Help From Our Friends

October 4, 2012, by Crafty Pint

Help From Our Friends

Anyone involved in the craft beer world will be aware of how important the internet has been and continues to be in making this the most exciting time in beer’s long history. Whether it’s bringing brewers from across the world together to share ideas, offering a wealth of insights for budding brewers, fostering debate or allowing people to share their thoughts and passions with like-minded souls across the globe, it’s been a force for good in many, many ways.

At The Crafty Pint, it is our primary means of spreading the word about Australia’s vibrant craft beer scene and its social networks help us to do so. So it’s highly frustrating when one of those social networks, one seemingly designed to bring people together, keeps changing the ground under our feet in a way that is only ever to our detriment.

The chances are, this won’t be the first time those of you who use Facebook will have read some comment about recent changes to the site this week, such as The Yeastie Boys rather succinct response. But that doesn’t mean we plan to stay silent. Pretty much overnight, we noticed the number of people seeing the posts we put up to let you know when a new story, feature, event or beer has been added to the site had dropped to around a quarter of previous levels. In other words, of the almost 1,500 people who “Like” The Crafty Pint’s Facebook page – presumably because they are interested in what we do and want to be kept abreast of what’s going on in the craft beer world – only 120 or so are seeing posts in their Timeline. That’s less than 10 per cent.

We’re not completely aware of how this has happened, but we’re pretty certain as to why.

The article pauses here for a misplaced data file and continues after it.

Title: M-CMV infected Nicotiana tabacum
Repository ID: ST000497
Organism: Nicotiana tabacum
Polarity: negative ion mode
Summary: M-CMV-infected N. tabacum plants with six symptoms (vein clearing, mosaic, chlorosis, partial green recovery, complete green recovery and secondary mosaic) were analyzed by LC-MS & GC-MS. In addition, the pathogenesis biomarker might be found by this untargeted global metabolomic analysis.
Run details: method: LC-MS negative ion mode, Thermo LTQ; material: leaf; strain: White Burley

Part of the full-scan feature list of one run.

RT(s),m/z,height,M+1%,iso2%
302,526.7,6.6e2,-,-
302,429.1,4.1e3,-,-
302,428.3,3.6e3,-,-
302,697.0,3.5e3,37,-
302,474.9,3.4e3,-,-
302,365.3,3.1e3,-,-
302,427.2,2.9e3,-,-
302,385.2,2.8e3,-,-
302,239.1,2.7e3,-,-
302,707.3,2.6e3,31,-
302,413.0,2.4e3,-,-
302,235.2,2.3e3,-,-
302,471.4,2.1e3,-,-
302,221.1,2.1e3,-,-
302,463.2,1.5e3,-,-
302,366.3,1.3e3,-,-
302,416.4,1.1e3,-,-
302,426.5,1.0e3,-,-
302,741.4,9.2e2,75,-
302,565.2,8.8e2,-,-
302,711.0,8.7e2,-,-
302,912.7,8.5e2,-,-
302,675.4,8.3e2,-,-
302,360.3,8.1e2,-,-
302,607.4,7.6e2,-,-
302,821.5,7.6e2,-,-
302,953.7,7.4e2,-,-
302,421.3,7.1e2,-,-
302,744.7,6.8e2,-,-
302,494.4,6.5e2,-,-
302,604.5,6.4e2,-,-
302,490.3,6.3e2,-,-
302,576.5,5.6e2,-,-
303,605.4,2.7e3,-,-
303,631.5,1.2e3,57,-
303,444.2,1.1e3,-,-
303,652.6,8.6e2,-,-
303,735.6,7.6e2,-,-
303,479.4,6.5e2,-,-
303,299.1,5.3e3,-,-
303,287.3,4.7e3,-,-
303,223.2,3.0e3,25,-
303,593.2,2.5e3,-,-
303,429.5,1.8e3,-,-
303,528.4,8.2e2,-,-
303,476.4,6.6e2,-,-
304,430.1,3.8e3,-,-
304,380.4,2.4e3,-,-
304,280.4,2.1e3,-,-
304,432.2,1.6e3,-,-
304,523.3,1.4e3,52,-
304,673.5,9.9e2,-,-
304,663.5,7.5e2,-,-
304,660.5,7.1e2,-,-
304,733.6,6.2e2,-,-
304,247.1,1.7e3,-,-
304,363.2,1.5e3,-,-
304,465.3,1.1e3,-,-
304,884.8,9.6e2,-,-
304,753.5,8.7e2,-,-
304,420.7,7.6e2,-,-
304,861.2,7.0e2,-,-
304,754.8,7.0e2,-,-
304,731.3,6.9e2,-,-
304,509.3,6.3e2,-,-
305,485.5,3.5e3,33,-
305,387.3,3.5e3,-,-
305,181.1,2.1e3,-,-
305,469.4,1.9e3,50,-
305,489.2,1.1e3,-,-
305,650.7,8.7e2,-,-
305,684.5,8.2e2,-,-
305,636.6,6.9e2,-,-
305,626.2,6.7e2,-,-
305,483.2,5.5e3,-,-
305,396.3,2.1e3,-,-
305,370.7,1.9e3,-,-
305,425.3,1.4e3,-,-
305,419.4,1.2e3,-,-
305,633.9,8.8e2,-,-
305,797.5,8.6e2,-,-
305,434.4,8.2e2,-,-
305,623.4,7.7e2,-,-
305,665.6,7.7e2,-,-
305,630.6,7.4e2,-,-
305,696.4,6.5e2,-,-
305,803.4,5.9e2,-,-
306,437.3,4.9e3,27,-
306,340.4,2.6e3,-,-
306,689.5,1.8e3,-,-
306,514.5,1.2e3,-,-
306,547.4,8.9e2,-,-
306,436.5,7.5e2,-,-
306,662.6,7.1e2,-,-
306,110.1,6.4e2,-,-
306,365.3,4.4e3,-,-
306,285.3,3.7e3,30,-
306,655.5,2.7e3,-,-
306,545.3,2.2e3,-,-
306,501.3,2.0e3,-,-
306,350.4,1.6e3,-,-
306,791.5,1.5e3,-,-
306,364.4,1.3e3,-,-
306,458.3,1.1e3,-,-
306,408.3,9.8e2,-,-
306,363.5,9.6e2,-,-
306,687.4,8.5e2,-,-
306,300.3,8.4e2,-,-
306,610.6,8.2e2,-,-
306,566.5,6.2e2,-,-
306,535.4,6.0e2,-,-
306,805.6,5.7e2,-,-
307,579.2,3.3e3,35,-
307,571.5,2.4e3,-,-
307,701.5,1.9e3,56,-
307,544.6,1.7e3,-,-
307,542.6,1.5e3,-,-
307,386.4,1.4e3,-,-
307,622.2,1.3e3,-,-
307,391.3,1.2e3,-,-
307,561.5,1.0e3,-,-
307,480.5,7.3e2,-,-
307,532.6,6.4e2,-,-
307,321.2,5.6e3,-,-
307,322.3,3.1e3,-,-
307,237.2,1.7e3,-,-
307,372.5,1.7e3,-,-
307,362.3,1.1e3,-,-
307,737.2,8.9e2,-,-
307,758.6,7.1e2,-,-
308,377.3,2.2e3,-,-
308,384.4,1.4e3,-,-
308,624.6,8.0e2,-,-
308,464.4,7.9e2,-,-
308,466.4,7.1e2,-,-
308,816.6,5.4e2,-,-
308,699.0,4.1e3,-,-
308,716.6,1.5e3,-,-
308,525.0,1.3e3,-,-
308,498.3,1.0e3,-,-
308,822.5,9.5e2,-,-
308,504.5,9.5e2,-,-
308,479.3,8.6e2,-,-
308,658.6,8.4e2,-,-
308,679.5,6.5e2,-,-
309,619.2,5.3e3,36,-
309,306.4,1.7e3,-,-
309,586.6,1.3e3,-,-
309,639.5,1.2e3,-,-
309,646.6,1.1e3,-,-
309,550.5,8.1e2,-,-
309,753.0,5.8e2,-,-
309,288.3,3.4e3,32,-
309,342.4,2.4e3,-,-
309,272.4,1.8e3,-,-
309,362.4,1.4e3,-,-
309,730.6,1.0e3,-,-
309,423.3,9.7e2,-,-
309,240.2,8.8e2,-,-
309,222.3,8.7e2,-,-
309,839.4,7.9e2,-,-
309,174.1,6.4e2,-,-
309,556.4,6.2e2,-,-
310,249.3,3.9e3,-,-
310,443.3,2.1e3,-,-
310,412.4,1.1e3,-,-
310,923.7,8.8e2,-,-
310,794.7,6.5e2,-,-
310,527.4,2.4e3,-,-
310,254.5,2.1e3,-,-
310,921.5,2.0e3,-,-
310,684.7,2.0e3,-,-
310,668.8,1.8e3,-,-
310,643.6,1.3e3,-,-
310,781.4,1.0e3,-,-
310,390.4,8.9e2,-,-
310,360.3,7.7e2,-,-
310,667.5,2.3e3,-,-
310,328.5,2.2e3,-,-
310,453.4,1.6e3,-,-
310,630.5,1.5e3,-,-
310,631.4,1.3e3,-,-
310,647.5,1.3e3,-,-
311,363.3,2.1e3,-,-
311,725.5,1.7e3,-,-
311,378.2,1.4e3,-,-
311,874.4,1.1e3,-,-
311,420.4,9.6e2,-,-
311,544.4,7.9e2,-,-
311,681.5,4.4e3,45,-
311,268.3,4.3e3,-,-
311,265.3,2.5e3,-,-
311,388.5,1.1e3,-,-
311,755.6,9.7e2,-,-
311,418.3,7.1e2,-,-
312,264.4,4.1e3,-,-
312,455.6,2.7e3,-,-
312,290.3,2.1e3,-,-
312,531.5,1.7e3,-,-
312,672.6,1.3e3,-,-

In recent months, we’ve variously been asked if we want to “Highlight” and then “Promote” our posts. The former was a cost-free option, which soon disappeared, that seemed to be asking: “Do you want people to see this post?” when clearly we wouldn’t have posted it in the first place it we didn’t; the latter wants us to pay every time we pop something on Facebook in return for Facebook showing said post to people who’ve indicated they would like to see if in the first place. In other words: “We’d like you to start paying for something we used to do for free and we will stop people seeing your posts until you do so.”

Initially, when we chose not to pay for the honour of seeing our posts “Promoted”, they were still seen by a few hundred people. As of the past week, stage three of the “Highlight-Promote-Stitch Up” plan has kicked in and that figure has dropped dramatically.

Now, we know that Facebook has performed disastrously since its stock market debut and is on a cash grab as it reels from the massive overvaluation of its business model. We also know that it has been relentlessly tweaked to the constant annoyance of its users for years. But, having steadily built up a following of people with a common interest to whom we provide a service for free, it sticks in the craw that we are now being asked to pay to share our hard work – asked to pay to reach the people who want to be reached. It’s not that we’re opposed to paying Facebook in principle as we’ve used their ads service in the past for a specific event. But why should we be practically forced to turn all of our posts into an advert rather than have them seen by those who want to see them?

However, having spoken to a few people who know how these things work, it appears that if our posts are “Liked” or “Shared” by more people then Facebook’s algorithms (or something) are likely to pop them into more of our fans' Timelines. Whether this is true or not we’re not sure, but it has to be worth a try.

So, if you’re on Facebook and “Like” our page, please feel free to “Like” or “Share” any story or post that tickles your fancy. We know that’s the whole idea anyway, but given these most recent changes, perhaps set your bar lower and click your approval on more of them. That way, there’s a chance our efforts to spread the good word won’t be hampered by bean counters trying to rectify their foolish investments. While you’re at it, consider doing the same for any post from any craft brewer or craft beer venue you see. After all, the chances are they’re in the same position we’re in and we may as well try and circumvent the money grab as best we can.

Anyway, rant over. Back to proper beer news tomorrow. Oh, and we promise we’ll never go down the (technically illegal) route of relentlessly offering free stuff in return for “Likes” as it drives us up the wall when beer companies clog our Timeline with such guff, usually resulting in us “Unliking” them pretty sharpish.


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